Home Renovation. Wednesday , October 03rd , 2018 - 22:17:37 PM
The next is to confirm your suspicions. It may be that you don't need to do this if the problem is obvious - for example, if every time it rains you have a bath because the bath fills up from a leak in the ceiling, (a high-high issue in most people's books), a call to a roofer sooner rather than later would be in order. On the other hand, there might be issues which you are unsure of such as visible cracks in the brickwork possibly due to a sinking foundation. This would rate in the medium-high category where the likelihood is unknown but has some supporting evidence (the cracks), and the consequence is financially significant (the house falling down). In a case such as this, or whatever your case might be where you are unsure of the cause of an effect, it's time to consult with others. You may consider talking with family or friends who may have had similar issues, but this tends to leave more doubt as people's natural reaction is to guess and err on the negative side. It is much better to talk to an expert in the field you are concerned with - if it's the roof, talk to a roofer; the brickwork, talk to a stonemason; an electrical issue, an electrician. Go about the process as if you were intending to get have the work done (you may well have to) - get three quotes and therefore three separate opinions, and ask lots of questions. It may turn out that the cracks in the brickwork are merely superficial and become a high-low case, that is, the cracks are definitely there, but will cause no further problems. The low significance cases, regardless of the likelihood, are generally aesthetic and can be resolved at any future time you wish. As for low likelihood cases, they should, in general, not make it to your list.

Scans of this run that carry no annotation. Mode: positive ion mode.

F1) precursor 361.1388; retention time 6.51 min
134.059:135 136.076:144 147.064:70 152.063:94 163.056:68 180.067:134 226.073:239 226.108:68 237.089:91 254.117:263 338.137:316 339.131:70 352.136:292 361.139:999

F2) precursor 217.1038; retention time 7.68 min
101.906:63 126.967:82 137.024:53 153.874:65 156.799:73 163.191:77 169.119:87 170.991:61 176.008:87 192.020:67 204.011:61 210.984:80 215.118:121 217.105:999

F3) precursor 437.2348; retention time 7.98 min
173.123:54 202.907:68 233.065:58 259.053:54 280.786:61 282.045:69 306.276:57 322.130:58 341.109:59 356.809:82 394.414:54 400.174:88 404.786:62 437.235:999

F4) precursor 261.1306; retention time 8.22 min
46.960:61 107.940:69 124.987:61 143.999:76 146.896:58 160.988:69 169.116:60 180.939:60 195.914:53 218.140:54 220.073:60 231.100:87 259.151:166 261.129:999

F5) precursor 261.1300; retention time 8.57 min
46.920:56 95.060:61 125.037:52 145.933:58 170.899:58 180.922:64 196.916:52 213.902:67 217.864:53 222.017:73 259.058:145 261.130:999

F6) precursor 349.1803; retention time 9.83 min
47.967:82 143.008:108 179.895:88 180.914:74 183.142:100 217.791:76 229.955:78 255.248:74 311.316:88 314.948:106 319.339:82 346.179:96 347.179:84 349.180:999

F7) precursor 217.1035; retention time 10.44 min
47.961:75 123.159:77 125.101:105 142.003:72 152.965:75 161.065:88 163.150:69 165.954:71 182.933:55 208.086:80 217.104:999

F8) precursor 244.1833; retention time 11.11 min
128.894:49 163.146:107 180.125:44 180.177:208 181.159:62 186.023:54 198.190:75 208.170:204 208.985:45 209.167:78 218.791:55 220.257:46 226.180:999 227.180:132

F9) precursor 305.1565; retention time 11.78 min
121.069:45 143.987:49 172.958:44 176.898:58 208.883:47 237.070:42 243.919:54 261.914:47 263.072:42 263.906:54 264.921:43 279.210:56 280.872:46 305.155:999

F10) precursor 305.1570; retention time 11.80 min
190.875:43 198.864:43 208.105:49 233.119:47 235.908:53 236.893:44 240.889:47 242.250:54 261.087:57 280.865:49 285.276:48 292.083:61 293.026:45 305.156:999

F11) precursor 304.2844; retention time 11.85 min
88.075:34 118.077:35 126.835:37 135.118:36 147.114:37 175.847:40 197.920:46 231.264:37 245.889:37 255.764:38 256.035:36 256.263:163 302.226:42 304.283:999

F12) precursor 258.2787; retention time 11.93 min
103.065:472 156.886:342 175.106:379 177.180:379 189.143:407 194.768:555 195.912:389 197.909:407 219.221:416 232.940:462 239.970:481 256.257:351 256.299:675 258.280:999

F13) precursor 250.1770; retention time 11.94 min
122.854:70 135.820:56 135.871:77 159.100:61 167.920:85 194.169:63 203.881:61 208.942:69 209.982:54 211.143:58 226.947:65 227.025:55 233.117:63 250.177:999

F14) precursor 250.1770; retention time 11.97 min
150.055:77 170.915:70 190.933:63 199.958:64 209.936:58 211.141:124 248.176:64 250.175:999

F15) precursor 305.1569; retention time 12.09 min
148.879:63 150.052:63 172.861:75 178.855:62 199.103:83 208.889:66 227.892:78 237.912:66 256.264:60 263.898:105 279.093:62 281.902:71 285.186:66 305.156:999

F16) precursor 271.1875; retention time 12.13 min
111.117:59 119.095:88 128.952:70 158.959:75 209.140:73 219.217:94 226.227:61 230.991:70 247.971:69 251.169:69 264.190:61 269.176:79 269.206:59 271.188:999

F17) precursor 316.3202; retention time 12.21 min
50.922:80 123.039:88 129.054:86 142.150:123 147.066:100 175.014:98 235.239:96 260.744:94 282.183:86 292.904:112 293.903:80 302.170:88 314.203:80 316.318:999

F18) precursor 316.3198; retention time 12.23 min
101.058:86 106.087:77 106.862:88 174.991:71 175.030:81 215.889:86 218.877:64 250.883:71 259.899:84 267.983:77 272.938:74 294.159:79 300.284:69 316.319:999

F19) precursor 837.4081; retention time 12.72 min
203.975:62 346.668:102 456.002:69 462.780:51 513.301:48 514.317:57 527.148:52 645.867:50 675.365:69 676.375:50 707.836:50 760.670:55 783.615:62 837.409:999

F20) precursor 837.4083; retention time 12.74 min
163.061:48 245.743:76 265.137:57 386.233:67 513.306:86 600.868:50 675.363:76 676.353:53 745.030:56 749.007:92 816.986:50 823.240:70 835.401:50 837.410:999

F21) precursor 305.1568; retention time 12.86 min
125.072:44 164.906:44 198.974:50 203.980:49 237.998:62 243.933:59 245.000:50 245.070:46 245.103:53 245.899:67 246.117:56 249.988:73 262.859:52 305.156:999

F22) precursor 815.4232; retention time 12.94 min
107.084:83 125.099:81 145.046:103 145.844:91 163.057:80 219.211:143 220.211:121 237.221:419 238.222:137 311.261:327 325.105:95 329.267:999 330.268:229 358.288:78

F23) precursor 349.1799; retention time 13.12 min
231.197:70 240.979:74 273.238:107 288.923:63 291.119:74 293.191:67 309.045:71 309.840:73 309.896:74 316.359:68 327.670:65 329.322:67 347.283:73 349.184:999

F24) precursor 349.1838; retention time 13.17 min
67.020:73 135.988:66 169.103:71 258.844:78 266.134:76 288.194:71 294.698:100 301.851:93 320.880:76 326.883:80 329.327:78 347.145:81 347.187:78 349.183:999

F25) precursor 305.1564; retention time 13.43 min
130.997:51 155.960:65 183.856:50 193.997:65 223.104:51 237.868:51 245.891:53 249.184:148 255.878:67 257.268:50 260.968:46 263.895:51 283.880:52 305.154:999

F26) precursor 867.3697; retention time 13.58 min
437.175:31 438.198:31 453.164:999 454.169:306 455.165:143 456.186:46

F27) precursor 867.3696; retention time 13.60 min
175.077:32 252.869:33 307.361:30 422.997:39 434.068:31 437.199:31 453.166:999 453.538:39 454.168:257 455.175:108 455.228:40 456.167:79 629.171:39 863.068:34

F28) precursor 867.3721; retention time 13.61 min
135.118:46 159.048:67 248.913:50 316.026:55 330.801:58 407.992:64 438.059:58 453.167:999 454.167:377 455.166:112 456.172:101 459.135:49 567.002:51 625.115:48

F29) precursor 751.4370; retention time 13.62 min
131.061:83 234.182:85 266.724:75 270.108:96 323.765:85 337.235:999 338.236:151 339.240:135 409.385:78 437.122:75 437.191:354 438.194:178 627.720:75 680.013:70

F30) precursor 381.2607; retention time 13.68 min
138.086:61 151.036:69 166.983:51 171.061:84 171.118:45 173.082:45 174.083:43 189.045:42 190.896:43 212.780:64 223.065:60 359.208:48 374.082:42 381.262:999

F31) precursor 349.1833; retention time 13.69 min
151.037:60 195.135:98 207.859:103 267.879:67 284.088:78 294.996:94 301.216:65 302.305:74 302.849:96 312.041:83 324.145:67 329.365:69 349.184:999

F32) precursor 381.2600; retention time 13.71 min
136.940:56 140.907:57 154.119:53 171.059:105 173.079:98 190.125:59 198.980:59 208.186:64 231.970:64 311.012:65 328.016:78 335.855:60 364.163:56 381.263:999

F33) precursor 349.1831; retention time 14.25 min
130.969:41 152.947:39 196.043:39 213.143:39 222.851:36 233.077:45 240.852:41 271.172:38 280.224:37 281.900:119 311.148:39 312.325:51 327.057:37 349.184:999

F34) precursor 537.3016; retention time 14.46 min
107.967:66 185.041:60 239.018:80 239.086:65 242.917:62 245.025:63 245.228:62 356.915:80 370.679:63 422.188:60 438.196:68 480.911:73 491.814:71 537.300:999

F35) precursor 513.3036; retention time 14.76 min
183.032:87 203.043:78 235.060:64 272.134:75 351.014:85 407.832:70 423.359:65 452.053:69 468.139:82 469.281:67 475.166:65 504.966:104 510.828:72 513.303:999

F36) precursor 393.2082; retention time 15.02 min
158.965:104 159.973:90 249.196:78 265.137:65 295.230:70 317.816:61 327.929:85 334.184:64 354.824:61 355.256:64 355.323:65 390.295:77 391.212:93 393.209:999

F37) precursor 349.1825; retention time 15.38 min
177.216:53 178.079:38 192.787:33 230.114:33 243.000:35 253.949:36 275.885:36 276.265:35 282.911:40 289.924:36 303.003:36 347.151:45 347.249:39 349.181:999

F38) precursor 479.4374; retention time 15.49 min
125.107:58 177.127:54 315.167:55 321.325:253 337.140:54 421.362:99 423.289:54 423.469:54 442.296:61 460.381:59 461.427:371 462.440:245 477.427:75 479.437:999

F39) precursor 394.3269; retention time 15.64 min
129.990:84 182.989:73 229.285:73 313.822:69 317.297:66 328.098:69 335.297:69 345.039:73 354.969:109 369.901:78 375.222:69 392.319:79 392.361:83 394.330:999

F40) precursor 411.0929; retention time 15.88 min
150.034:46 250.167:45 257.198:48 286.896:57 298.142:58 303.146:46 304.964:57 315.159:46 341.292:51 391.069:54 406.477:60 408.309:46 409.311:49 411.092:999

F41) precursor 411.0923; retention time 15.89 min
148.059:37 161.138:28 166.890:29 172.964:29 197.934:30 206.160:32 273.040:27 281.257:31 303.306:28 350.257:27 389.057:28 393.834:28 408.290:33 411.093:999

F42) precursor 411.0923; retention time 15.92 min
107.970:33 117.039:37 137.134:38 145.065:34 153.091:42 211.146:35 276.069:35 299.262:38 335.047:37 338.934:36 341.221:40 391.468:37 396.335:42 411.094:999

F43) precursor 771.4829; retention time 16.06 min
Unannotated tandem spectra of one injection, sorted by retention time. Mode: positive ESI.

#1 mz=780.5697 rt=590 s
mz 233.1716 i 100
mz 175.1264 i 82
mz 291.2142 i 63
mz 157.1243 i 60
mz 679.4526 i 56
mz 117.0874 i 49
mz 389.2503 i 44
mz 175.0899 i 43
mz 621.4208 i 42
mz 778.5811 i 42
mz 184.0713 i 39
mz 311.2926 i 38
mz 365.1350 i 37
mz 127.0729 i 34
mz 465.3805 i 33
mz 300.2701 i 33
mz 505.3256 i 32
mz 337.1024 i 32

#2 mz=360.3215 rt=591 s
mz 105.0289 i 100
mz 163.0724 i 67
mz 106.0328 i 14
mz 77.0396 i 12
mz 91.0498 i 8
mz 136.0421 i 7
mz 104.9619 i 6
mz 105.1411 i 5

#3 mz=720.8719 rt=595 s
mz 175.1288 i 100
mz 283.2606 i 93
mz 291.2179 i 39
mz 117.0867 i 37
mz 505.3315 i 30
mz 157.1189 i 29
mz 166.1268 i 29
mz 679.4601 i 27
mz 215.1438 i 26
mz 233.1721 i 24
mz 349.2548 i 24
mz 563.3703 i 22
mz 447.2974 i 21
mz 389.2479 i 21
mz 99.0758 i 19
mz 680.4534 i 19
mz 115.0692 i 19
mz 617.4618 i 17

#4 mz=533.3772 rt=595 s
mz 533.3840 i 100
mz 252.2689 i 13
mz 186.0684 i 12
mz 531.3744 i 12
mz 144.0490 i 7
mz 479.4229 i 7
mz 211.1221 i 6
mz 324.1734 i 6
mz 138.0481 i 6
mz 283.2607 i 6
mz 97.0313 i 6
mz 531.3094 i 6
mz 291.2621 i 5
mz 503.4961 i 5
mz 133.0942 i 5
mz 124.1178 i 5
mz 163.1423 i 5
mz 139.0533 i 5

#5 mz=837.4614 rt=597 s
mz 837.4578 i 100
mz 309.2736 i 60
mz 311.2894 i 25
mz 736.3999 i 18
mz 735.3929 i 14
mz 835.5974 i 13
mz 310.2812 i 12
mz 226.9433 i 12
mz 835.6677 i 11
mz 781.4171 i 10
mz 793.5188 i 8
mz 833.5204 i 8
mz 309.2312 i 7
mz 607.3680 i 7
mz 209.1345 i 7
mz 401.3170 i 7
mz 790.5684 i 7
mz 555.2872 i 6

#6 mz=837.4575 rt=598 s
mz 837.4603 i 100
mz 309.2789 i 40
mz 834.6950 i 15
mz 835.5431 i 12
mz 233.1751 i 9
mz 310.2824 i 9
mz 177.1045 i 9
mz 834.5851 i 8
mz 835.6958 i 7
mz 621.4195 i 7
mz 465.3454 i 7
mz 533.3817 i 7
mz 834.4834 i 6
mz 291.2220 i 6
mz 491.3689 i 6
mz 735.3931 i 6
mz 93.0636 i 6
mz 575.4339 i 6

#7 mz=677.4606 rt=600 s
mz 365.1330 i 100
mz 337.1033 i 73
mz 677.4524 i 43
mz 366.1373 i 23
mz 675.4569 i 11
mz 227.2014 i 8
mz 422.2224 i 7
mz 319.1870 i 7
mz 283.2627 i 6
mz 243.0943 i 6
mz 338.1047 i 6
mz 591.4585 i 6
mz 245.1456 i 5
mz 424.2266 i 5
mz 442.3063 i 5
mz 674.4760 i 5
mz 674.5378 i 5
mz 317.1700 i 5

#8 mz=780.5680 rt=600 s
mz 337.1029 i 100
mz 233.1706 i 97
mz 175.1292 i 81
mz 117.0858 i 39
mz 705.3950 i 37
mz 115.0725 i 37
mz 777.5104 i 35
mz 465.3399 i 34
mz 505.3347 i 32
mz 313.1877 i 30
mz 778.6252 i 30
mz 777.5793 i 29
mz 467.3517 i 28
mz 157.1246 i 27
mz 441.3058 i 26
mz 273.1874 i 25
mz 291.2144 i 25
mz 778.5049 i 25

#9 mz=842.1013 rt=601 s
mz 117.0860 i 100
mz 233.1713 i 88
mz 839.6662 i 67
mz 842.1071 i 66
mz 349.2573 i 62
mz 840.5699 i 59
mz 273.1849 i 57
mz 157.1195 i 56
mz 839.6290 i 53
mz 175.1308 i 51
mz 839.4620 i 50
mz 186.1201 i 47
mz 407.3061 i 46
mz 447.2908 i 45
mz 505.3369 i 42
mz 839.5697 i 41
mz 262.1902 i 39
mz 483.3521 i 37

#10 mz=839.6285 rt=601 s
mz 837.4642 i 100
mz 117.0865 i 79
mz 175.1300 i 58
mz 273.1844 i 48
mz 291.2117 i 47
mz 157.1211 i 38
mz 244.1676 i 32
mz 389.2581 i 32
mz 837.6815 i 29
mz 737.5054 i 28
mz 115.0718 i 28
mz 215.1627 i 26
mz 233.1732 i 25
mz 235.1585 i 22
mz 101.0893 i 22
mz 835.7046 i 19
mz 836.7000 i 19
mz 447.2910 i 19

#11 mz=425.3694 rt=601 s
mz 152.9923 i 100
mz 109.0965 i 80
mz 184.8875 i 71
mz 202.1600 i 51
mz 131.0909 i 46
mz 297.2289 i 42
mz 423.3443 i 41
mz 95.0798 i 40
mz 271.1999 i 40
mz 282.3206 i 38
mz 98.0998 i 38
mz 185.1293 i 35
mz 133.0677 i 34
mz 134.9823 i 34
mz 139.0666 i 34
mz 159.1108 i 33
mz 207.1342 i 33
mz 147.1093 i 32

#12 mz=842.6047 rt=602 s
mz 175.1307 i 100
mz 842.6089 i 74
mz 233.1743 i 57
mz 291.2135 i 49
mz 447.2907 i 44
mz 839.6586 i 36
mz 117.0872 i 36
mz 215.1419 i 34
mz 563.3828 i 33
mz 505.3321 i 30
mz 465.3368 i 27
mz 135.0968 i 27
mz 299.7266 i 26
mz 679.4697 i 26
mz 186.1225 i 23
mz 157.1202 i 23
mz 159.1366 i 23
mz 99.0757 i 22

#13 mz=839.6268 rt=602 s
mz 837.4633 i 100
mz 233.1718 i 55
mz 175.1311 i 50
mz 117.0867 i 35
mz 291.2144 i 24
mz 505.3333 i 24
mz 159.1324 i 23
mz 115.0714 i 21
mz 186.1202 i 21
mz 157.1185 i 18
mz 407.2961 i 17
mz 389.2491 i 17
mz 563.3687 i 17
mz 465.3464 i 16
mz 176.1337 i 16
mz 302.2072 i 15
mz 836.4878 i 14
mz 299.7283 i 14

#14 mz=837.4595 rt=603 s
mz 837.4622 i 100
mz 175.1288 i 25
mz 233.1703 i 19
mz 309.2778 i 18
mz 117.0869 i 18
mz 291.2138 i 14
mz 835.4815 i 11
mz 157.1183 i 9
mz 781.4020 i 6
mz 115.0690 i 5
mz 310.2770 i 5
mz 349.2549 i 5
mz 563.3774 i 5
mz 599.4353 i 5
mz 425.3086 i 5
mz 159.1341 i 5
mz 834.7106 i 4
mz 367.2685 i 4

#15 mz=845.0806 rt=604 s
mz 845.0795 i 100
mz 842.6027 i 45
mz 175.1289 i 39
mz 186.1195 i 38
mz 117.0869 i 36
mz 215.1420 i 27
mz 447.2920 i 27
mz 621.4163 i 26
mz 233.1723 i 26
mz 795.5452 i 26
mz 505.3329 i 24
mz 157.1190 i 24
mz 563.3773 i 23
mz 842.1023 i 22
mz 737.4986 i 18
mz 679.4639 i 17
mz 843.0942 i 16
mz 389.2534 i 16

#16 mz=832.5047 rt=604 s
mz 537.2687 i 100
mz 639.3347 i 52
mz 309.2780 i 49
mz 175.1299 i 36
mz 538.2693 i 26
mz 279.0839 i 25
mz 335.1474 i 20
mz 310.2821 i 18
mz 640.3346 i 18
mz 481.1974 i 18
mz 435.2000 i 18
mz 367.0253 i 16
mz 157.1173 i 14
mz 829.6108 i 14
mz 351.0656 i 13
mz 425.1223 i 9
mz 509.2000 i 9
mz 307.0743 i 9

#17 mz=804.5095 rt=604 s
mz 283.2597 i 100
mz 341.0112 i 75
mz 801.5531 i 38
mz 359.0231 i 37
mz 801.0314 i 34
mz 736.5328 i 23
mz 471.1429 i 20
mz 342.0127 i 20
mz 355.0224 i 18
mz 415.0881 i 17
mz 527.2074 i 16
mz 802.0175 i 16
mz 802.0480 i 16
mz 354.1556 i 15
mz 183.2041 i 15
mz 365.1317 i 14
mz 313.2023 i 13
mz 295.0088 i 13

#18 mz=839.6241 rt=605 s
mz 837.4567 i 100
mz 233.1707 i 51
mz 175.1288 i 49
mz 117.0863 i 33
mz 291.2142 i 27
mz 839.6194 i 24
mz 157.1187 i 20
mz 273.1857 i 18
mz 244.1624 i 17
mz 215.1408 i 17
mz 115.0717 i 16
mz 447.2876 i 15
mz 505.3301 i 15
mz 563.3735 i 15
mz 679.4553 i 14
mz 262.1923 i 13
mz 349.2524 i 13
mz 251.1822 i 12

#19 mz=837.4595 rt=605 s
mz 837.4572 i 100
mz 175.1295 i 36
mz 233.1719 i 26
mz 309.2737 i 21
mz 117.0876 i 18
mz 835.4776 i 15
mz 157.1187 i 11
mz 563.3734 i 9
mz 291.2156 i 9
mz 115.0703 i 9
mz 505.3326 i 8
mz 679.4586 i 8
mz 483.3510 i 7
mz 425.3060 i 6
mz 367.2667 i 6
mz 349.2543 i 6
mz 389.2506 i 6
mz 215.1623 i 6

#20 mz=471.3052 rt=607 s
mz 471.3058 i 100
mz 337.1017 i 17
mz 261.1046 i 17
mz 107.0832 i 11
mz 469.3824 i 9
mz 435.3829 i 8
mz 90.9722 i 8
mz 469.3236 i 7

So how does the average homeowner know if there are maintenance renovations that require attention? There are a few ways to find out, and sticking your head in the sand is not an option. That would be akin to not going for a regular check-up at the doctor or dentist - if no-one tells you there's a problem, then there is no problem, right? Wrong. The first thing to do is to call upon your gut instinct. You probably have a suspicion if the electrics might be an issue (there's a spark when you plug appliances in, for example), or if there's damp in the basement, or if the attic insulation is insufficient; after all, you're the one who lives there. Take a look around the outside of the house for any signs of worsening damage - are cracks bigger than you remember them? Does the roof look patchy? Do you have an effective water management system - one that drains run-off water away from the house foundations?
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